Thursday, October 31, 2013

All about the Tri-Agency Open Access Policy

Exciting news: The Canadian Institutes of Health Research (CIHR), the Natural Sciences and Engineering Research Council of Canada (NSERC), and the Social Sciences and Humanities Research Council (SSHRC) are developing a harmonized policy on access to research publications.

As of January 1, 2008, all CIHR funded researchers have been required to make their peer-reviewed publications accessible at no cost within 12 months of publication.

As of September 1, 2014, all SSHRC and NSERC researchers will also be required to make their peer-reviewed publications accessible at no cost within 12 months of publication.
Adherence to the policy would be achieved by submitting peer-reviewed journal publications:
• To a journal that offers Open Access to articles on it website, either immediately or within 12 months OR
• To a central or institutional repository, where it will be made freely available within 12 months of publication.

Costs associated with publishing in online open access journals will be considered as eligible grant expenses by the Agencies. Many journals allow authors to deposit their post-review copy of the publication within an institutional or disciplinary repository within 12 months at no cost.

Principal investigators for each grant will be responsible for compliance with the policy.

NSERC and SSHRC have invited institutions, associations, organizations and individuals to provide input on the draft Tri-Agency Open Access Policy.

Institutional and organizational representatives are asked to consult their researchers and membership and report on the collective perspective. Individuals may also respond independently.

The draft policy is accessible until December 13, at which time the consultation period ends.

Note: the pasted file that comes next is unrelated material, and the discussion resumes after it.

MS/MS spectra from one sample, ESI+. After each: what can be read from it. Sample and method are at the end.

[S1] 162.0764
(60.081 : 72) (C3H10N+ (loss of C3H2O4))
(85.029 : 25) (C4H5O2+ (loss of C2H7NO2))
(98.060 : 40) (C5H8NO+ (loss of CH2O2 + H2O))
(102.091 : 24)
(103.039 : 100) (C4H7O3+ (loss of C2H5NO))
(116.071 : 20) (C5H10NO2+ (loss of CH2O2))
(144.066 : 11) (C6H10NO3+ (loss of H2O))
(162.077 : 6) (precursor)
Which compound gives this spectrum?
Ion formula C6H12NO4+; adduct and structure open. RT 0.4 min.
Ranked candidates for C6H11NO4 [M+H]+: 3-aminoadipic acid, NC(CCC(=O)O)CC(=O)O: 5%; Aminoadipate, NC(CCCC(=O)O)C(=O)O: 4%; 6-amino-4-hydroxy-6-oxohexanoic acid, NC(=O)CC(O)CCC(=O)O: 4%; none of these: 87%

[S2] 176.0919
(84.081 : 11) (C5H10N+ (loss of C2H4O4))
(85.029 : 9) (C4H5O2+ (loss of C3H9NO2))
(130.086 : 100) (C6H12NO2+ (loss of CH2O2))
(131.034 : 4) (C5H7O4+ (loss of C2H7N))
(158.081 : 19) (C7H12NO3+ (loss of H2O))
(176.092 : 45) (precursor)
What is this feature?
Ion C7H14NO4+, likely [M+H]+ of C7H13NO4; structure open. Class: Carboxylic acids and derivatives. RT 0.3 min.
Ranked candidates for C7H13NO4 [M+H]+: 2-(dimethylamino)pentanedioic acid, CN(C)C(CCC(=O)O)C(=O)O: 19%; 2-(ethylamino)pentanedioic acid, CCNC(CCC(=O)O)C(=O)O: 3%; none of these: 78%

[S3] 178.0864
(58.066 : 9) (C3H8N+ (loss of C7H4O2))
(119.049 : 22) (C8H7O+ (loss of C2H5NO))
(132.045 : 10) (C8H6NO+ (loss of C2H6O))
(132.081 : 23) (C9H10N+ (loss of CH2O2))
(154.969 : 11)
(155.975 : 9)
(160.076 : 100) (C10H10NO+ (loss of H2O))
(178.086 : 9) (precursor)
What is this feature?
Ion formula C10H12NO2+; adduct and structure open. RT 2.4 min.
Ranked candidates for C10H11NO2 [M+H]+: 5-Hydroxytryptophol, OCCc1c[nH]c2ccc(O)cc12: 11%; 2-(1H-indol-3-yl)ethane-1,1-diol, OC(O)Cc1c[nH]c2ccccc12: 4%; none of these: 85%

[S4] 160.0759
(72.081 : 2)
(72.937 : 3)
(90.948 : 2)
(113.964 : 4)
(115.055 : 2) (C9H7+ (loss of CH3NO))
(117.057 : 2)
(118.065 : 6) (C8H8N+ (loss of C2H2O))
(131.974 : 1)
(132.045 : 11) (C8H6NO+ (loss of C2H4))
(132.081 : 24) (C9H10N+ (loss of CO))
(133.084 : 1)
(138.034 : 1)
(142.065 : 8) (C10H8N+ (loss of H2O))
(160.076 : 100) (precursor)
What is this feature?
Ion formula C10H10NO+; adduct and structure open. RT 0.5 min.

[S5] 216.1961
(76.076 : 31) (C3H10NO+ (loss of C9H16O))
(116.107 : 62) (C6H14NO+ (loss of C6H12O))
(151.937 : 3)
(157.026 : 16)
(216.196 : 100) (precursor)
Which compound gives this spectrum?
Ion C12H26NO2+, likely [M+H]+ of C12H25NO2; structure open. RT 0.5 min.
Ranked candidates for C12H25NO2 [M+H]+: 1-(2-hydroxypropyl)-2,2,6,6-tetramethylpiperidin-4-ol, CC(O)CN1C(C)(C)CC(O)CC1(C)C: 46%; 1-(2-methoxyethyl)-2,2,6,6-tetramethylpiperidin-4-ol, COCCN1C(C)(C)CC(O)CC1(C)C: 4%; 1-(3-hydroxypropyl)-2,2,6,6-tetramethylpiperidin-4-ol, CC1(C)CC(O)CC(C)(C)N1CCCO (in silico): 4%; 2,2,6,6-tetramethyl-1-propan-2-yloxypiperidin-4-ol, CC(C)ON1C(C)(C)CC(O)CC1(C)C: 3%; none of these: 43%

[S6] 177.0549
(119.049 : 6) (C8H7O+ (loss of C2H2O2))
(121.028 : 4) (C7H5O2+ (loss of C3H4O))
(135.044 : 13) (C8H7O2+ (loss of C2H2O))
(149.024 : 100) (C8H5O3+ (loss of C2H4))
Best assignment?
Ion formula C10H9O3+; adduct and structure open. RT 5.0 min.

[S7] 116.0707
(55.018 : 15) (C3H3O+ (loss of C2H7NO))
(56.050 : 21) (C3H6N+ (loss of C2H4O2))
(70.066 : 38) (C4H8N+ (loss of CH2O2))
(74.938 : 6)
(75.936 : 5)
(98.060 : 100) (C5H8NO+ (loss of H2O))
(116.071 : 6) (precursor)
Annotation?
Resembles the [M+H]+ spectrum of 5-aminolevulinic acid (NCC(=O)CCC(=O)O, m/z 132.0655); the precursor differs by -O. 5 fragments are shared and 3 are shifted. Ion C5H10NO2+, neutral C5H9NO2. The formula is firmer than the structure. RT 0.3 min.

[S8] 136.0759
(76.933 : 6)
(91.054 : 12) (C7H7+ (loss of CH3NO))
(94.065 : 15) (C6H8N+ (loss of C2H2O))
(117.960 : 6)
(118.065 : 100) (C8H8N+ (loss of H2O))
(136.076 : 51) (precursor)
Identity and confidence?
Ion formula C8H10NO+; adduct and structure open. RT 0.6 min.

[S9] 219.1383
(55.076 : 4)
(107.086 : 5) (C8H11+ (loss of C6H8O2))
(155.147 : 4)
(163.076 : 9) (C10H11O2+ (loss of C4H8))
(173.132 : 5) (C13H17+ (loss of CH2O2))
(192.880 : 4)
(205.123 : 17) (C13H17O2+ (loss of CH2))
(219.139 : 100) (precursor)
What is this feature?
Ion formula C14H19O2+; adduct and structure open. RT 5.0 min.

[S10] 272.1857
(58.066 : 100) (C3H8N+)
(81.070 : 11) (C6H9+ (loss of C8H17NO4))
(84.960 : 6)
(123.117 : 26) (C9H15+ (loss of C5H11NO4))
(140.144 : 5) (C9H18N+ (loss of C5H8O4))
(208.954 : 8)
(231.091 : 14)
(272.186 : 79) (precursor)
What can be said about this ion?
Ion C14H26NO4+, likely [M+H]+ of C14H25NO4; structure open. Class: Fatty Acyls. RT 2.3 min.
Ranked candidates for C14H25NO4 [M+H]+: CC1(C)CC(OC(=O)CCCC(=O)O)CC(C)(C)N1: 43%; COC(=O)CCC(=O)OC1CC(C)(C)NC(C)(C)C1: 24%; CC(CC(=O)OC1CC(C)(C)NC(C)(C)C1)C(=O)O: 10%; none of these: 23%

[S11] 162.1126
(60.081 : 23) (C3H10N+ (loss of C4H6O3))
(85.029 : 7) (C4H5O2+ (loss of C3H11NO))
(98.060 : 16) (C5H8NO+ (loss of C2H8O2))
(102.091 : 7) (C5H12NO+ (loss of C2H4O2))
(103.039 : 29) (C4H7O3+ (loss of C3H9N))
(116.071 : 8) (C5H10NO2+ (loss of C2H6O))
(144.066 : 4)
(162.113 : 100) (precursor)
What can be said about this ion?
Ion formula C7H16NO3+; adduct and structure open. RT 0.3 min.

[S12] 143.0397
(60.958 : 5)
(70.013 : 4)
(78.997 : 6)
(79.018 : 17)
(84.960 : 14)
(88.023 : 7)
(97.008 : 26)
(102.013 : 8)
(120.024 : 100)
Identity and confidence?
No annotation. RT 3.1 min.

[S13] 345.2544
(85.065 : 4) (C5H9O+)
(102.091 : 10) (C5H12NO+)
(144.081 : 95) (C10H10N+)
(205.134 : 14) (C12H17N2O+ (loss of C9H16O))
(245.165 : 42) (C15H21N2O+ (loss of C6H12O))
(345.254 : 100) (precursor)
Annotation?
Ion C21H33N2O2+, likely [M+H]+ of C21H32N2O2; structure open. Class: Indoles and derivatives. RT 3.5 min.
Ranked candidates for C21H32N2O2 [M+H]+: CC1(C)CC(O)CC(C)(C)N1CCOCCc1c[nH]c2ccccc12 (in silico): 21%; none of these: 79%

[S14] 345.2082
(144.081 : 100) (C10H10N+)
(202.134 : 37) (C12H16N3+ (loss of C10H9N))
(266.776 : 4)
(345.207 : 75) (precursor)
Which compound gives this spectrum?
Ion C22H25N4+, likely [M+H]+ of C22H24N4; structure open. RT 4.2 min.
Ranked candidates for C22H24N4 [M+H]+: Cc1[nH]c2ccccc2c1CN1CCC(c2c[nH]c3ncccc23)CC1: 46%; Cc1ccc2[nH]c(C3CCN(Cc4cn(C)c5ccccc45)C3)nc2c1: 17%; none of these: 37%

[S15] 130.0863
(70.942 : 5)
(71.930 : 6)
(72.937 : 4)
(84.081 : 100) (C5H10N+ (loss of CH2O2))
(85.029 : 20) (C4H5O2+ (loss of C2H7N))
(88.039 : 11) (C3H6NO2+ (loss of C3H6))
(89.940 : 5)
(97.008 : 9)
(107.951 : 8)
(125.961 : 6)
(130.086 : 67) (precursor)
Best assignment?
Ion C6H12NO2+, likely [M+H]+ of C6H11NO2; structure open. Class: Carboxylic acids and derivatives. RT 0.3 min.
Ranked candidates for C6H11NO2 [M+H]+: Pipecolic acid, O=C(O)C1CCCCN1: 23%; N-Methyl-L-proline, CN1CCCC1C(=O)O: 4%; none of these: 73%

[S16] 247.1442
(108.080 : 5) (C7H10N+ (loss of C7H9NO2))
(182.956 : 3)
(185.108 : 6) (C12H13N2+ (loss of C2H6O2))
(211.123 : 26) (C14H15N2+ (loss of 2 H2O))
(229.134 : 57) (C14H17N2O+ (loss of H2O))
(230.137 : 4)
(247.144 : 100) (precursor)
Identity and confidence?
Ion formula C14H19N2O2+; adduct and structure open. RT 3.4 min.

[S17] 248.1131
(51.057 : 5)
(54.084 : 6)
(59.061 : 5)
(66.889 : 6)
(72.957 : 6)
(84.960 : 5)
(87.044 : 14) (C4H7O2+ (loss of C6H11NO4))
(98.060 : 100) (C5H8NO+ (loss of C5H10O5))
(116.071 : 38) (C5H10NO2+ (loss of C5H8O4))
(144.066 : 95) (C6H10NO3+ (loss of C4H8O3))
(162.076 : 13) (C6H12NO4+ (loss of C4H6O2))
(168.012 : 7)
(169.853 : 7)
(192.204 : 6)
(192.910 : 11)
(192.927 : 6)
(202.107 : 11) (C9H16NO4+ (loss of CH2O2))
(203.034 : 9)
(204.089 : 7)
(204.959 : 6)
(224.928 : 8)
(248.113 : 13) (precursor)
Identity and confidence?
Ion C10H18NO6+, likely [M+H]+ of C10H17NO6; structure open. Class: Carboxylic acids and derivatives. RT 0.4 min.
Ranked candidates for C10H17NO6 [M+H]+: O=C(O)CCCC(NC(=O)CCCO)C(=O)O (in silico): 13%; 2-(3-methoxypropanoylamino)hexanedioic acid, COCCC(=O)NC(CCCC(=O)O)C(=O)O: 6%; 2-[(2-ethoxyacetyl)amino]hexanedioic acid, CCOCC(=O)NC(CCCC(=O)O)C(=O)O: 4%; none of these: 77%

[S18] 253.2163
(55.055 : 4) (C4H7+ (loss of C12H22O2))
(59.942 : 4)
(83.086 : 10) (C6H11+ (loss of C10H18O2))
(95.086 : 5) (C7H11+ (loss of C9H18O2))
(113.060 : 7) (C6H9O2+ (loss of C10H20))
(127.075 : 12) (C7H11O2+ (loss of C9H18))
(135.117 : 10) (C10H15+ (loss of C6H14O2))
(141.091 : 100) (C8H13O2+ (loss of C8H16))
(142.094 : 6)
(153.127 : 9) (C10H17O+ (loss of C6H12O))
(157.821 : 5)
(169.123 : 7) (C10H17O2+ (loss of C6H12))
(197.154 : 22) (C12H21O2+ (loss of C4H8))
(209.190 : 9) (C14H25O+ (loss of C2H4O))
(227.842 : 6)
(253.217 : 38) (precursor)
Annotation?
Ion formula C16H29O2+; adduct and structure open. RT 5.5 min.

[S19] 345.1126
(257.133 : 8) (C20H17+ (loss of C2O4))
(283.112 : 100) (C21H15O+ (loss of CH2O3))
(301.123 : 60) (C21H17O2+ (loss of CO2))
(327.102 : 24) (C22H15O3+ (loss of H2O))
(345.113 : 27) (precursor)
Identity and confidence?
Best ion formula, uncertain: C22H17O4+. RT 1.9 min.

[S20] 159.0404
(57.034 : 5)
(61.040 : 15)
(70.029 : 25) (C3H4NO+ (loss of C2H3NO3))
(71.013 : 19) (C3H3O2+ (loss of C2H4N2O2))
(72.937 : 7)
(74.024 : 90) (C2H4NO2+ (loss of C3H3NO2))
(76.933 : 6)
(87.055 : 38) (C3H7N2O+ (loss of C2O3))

Responses should be sent electronically to

~~~~~~ Posted by K. Jane


  1. Deposit Has to Be By Author, Immediate, and in Institutional Repository

    The Canadian Draft Tri-Agency Open Access Policy is excellent in preserving fundees’ free choice of journal, and free choice about whether or not to use their research funds to pay to publish in an OA journal. However, deposit in the fundee’s institutional repository immediately upon acceptance for publication needs to be required, whether or not the fundee chooses to publish in an OA journal and whether or not access to the deposit is embargoed for 12 months. The immediate-deposit requirement makes it possible for the fundee’s institution to monitor and ensure timely compliance with the funder OA policy. It also motivates institutions to adopt complementary OA policies of their own, for all their research output, funded and unfunded. The immediate-deposit requirement also facilitates providing individual eprints by the fundee to individual eprint requestors for research purposes during any embargo. Institutional repository deposits can then be automatically exported to any institutional-external repositories the fundee, funding agency or institution wishes. On no account should compliance with funding agency conditions be left to the publisher rather than the fundee and the fundee’s institution.


    1. Thanks for this feedback Stevan. Your knowledge of the issues makes your feedback all the more important.
      ~ jane burpee